Highly recommended for Adults.

 

“White Rose Black Forest” by Eoin Dempsey

Rated 5 stars ***** ebook. 2018. Lake Union Publishing.

White Rose Black ForestTwenty-six year old Franka Gerber experienced terror, turmoil and loss as a nurse in Nazi Germany. Her time with the White Rose movement had failed, and she was a traitor. Her mother, father, brother and boyfriend were dead so, with nothing to live for, Franka left her family’s cabin and entered the cold, snowy woods of the Black Forest to take her own life.

There she stumbled upon the body of a Luftwaffe soldier with broken legs, tangled in a parachute. Her instincts to help kicked in, and she managed to get him back to the cabin. Though he was the enemy she cared for his injuries, but soon suspected he was not who he claimed to be.

When Franka learns the real reason why the soldier had been in the snow that fateful night she knows the Gestapo could arrest both of them. Though filled with distrust, they realize the war’s outcome rests upon their cooperation. When she agrees to work with him, the responsibility weighs heavily on her shoulders. However, because of all that Hitler and his cronies had done in Germany, she was willing to bear it. Unfortunately the Gestapo is soon breathing down their necks, and they are forced to flee for their lives.

I absolutely loved this book, as Franka’s story kept me turning pages in my kindle until I reached the book’s satisfying conclusion. It was so good I finished it in just 1 day!

Highly recommended for Adult readers.

 

 

“More deadly than war: The hidden history of the Spanish Flu and the First World War” by Kenneth C. Davis

5 stars ***** 2018. Henry Holt & Company (Macmillan). 291 p. (Includes Appendices, a Bibliography, Notes and an Index.)

MoreDeadlyThanWarUsing period photographs, timelines and quotes from historians and physicians, Davis’ attention to detail puts the Spanish Flu outbreak of 1918 into its historical time and place. His finely researched book gives background information about the causes of World War I, in easy-to-read chapters, while also thoroughly explaining the pandemic that cost millions of lives around the world.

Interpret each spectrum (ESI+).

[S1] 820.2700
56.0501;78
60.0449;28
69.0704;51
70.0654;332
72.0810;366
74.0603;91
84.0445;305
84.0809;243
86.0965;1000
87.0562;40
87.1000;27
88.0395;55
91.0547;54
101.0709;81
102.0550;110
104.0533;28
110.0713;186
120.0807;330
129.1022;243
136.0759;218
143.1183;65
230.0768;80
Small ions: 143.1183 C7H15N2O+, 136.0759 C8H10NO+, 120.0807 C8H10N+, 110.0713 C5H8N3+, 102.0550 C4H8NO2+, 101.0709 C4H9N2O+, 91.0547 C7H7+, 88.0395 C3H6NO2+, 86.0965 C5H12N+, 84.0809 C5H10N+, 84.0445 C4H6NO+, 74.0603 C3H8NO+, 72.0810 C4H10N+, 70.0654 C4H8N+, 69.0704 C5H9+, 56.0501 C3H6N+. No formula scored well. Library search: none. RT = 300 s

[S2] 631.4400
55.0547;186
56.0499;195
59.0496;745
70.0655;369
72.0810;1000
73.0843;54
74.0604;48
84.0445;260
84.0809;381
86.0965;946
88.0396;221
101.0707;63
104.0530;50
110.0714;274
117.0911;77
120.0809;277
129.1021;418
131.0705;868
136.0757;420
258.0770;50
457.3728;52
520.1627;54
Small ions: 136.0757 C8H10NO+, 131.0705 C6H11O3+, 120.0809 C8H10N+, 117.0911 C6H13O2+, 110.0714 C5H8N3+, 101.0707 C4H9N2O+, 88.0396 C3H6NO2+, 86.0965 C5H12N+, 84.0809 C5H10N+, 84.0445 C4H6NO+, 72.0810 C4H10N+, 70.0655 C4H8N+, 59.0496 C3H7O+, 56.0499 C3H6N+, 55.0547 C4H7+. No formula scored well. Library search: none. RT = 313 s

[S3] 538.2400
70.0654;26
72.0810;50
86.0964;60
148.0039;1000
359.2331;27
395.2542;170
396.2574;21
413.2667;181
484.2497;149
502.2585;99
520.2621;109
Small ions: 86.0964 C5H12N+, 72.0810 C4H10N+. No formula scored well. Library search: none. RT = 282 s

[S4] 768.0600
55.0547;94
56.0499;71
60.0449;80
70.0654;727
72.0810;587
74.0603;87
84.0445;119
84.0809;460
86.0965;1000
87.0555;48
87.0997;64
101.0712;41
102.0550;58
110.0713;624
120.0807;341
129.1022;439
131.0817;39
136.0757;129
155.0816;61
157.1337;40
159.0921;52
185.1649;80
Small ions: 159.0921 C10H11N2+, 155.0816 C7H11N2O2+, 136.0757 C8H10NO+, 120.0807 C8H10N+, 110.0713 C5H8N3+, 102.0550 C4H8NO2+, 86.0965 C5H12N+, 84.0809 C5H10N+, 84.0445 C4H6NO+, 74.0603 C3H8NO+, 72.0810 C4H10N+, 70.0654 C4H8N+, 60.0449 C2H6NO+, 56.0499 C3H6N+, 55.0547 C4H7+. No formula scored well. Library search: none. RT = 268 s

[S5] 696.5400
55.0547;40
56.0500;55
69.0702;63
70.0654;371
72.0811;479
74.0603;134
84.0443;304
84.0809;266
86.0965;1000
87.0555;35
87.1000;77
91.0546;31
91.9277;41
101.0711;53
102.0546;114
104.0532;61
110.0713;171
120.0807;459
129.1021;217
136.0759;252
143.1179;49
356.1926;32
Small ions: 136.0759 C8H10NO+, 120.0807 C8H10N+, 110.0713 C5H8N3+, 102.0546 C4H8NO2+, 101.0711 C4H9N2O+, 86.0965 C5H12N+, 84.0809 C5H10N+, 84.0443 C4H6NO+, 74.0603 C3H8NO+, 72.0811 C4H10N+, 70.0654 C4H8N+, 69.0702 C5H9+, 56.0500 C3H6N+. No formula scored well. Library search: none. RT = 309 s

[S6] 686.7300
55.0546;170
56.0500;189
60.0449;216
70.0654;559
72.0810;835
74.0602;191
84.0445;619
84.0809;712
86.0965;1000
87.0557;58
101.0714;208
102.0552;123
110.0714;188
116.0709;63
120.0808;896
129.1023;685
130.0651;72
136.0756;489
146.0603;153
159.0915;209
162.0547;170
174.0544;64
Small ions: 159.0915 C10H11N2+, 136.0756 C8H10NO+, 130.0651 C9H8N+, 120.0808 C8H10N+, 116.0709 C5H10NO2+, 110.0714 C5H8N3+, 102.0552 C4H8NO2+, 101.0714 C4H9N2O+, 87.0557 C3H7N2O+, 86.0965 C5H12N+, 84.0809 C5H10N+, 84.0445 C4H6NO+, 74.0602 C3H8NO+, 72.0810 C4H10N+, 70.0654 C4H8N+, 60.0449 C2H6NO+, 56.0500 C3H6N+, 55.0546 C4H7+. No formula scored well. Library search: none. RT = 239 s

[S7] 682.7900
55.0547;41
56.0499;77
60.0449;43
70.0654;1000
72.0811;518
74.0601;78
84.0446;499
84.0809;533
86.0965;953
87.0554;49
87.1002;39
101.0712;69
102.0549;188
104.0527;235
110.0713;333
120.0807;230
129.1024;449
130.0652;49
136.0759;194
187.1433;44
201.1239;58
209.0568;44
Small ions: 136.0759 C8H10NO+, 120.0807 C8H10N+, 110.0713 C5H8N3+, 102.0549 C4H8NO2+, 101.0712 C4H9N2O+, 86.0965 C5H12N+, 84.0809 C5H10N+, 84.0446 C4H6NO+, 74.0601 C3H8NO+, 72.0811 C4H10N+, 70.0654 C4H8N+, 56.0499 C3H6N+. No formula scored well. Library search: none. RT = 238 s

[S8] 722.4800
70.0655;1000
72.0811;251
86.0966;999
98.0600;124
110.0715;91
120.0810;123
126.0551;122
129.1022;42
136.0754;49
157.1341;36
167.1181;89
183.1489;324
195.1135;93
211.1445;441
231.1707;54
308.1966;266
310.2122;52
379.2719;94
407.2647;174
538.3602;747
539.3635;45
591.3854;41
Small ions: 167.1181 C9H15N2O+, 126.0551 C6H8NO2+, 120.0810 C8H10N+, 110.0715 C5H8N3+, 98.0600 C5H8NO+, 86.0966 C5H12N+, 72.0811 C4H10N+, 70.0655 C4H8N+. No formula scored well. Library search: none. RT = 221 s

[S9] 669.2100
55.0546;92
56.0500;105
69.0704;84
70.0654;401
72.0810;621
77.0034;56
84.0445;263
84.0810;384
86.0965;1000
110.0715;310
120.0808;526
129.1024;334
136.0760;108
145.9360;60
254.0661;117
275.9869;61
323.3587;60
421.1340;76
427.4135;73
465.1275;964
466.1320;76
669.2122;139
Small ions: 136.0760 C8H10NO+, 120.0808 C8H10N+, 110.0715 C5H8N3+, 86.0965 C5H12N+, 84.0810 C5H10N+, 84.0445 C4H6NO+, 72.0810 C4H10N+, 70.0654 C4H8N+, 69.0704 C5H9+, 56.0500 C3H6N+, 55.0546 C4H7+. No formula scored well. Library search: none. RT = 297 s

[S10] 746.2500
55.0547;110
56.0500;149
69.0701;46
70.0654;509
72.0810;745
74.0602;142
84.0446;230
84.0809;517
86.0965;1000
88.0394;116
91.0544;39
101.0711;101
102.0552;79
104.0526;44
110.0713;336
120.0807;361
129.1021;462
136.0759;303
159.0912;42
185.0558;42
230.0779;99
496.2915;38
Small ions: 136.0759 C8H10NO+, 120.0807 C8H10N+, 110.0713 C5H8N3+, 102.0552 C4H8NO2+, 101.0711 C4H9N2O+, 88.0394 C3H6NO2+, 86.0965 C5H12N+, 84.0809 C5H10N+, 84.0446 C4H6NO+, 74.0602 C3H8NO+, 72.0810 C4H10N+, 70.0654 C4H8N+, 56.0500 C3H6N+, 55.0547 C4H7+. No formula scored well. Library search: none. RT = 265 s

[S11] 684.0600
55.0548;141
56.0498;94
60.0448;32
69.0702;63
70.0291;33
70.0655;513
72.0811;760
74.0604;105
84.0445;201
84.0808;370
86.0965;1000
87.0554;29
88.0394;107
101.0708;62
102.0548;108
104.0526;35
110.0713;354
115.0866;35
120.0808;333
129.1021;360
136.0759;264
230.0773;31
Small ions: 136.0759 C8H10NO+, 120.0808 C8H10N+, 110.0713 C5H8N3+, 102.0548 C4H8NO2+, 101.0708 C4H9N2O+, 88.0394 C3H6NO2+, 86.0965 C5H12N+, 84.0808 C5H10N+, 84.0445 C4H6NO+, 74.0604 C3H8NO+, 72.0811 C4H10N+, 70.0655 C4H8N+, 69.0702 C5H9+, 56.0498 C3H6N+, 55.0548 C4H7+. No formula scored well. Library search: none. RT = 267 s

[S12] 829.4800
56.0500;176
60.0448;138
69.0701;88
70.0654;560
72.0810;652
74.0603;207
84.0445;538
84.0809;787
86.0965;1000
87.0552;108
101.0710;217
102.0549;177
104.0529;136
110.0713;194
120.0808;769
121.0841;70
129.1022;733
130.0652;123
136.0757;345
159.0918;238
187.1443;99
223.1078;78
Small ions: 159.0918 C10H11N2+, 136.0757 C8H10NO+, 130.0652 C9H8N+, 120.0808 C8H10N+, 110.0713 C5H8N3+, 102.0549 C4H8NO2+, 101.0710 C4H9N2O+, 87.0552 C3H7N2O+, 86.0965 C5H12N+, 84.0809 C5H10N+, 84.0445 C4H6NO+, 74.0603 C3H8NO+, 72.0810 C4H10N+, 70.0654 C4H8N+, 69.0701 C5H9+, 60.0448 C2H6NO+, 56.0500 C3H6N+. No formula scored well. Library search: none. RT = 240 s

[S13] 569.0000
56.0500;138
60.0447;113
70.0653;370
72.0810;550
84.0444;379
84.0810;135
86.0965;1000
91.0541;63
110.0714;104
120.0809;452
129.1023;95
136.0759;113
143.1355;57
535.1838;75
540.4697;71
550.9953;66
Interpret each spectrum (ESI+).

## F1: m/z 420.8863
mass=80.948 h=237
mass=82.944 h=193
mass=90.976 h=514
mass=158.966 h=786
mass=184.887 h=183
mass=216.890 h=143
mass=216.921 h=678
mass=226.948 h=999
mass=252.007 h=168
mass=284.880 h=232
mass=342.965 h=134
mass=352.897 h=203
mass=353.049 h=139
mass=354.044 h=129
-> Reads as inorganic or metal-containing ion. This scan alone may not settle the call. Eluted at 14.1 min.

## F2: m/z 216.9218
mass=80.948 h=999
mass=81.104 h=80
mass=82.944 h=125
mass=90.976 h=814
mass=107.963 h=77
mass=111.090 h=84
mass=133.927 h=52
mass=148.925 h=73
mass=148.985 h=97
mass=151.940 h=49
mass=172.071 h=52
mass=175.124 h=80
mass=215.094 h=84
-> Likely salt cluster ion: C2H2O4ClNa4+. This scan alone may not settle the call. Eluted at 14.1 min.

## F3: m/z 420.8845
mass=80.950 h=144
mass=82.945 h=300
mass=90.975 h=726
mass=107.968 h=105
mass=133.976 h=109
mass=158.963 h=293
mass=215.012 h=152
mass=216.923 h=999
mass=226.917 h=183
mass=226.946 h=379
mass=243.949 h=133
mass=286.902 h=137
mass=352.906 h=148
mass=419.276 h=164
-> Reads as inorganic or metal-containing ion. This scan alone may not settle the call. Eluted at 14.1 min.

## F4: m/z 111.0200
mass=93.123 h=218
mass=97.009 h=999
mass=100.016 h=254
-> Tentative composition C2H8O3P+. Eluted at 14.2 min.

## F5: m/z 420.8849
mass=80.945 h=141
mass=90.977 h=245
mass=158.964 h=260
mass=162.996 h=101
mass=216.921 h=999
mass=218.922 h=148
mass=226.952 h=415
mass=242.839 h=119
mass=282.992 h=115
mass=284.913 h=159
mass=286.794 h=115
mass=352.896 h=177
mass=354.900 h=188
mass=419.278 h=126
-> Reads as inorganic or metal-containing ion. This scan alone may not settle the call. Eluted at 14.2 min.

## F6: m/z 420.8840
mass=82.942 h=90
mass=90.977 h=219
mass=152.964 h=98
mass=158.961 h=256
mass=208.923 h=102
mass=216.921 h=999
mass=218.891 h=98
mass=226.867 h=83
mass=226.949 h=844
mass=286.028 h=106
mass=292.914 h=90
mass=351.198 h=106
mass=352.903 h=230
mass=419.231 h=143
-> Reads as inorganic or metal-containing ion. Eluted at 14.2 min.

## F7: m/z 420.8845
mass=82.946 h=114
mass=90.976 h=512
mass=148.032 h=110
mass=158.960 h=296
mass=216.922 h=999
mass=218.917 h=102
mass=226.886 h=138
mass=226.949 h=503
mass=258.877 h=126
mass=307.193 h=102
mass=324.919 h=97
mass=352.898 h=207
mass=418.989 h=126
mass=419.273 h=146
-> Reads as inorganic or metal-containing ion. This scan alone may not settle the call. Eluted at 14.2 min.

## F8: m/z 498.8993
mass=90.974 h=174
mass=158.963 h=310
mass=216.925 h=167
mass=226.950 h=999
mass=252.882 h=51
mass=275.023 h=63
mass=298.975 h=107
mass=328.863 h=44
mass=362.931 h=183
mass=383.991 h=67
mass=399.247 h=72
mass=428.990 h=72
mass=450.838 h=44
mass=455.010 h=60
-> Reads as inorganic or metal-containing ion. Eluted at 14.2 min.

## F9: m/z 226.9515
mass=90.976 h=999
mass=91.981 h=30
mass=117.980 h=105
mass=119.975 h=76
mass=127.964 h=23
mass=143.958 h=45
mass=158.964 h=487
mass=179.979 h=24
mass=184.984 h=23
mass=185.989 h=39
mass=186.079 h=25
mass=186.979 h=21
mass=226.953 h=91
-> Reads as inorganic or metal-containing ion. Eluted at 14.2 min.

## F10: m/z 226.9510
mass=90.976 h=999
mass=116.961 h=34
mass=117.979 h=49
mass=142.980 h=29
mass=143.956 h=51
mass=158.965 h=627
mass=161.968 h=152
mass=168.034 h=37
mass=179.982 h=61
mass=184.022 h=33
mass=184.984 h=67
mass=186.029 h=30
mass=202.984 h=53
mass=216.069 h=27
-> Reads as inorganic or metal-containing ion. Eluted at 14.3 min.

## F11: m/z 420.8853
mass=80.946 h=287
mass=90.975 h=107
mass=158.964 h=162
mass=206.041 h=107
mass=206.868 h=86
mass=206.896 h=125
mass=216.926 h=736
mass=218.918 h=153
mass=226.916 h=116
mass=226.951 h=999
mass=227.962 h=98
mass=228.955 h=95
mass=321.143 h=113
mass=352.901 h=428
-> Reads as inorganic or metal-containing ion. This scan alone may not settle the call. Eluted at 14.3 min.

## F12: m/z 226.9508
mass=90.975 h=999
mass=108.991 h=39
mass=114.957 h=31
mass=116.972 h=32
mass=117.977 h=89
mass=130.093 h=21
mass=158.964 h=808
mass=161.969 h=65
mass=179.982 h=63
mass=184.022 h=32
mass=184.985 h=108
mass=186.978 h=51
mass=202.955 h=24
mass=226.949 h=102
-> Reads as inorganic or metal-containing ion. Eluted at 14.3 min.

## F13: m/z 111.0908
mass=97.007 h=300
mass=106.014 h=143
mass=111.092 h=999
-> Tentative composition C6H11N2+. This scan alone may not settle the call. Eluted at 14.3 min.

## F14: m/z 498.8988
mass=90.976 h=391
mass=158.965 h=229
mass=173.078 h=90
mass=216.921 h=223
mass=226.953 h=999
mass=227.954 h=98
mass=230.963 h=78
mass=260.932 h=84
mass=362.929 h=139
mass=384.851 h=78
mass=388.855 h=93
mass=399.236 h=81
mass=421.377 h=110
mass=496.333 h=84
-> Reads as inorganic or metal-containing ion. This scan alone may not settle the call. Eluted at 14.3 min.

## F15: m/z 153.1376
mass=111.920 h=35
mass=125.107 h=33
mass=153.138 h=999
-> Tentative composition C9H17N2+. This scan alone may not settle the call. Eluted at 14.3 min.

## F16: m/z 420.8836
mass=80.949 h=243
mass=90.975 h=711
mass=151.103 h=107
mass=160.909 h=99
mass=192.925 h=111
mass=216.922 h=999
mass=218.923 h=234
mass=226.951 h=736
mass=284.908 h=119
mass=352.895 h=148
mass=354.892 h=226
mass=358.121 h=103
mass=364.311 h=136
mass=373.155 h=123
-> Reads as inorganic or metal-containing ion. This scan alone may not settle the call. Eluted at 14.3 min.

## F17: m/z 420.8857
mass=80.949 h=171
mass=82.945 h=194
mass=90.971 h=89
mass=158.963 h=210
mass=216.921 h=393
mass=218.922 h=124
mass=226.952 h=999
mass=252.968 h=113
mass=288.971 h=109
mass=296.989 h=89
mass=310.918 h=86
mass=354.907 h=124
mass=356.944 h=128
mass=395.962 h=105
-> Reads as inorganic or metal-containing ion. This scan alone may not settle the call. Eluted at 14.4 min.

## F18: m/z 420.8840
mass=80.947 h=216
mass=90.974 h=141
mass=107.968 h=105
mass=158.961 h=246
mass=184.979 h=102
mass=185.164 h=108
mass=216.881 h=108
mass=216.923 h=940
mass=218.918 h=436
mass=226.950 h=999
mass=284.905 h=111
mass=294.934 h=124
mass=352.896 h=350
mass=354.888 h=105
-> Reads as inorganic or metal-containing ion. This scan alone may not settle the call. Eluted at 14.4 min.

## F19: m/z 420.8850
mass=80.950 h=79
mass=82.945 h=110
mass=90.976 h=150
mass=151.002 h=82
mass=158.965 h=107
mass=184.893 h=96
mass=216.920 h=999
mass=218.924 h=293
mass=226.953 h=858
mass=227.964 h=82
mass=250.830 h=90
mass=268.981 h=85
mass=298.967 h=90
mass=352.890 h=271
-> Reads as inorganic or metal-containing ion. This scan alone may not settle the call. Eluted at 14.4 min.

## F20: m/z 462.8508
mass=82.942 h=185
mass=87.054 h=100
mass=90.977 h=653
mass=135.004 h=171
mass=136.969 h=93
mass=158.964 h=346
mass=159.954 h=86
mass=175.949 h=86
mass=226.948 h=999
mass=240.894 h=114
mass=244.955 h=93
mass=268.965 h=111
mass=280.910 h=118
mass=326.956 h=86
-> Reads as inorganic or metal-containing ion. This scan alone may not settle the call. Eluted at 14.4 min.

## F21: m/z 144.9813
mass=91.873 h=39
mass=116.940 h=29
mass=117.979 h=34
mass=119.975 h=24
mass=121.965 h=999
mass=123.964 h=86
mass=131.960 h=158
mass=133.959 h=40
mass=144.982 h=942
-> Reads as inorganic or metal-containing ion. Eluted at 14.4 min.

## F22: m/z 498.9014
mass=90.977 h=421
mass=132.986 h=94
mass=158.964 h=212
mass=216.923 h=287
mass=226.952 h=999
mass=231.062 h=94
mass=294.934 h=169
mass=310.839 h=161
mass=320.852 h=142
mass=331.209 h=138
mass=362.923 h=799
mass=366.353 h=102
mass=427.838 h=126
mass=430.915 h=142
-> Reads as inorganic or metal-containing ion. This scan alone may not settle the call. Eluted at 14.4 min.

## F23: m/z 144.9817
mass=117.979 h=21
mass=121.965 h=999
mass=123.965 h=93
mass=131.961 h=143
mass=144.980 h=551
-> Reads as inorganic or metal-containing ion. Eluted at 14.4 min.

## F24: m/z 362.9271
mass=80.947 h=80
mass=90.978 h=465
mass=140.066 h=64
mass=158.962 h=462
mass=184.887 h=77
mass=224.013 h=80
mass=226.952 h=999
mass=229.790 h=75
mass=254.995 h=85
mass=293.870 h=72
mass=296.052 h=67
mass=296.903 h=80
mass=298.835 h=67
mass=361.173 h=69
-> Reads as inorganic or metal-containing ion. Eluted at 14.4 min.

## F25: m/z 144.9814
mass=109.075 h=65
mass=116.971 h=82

In a story like, narrative manner, Davis weaves in details of how the flu affected armies and civilians across the world. Readers are introduced to physicians who worked over the centuries to isolate the cause of various illnesses, showing the mindsets of their times. Fascinating facts about the spread of the flu, long hidden to history, are laid out and dissected.

High school and adult lovers of history will find this book to be an important one to add to their collections.

Highly recommended for ages 18 and up.

 

“The stolen marriage” Diane Chamberlain

Rated 5 stars ***** ARC. Ebook.St. Martin’s Press. To be published October 3, 2017. (Includes “Author’s notes and Acknowledgements.”)

TheStolenMarriageIn 1943 twenty-three year old Tess DeMello was set to marry Vincent, the love of her life, in their Little Italy neighborhood of Baltimore where they’d grown up together. He had become a doctor and she was studying to be a nurse so, when a severe outbreak of polio struck children in Chicago, Vincent volunteered his services for several months. His absence set the stage for Tess to visit Washington D.C. where she met Hank Kraft, a rich furniture maker from Hickory, a small North Carolina town. When she becomes pregnant she abandons Vincent, marries Hank, and moves to Hickory.

Hatred from her mother-in-law, as well as from Hank’s sister, former girlfriend, and all their friends greeted her, causing loneliness to cloud her every move. In addition, Tess soon realized Hank seemed to be hiding secrets, and had no feelings for her. Anxious to find a way to relieve the pressure of her marriage, Tess disobeyed Hank to volunteer her services as a nurse at the hospital the town built in 54 hours when polio struck their part of the state.  There she learned to stand on her own again, finally able to become the person she was meant to be.

Many themes are at work in this book, ranging from infantile paralysis (what polio used to be called), religion, mediums, relationships, racial inequalities and more. Readers will definitely have much to ponder, making this a great choice for a book club.

As a child my mother suffered from polio in the mid 1940’s, which caused her to be in a leg brace. To this day, she still has problems with that leg. This is the first book I’ve ever read about infantile paralysis/polio, which helped me understand what she and thousands of other children had to endure. Thank you Diane Chamberlain for enlightening readers on the subject through your excellent research and, of course, a huge round of applause is reserved for Jonas Salk.

Highly recommended for Adults.

I received an e-copy of this book from NetGalley in exchange for an honest review.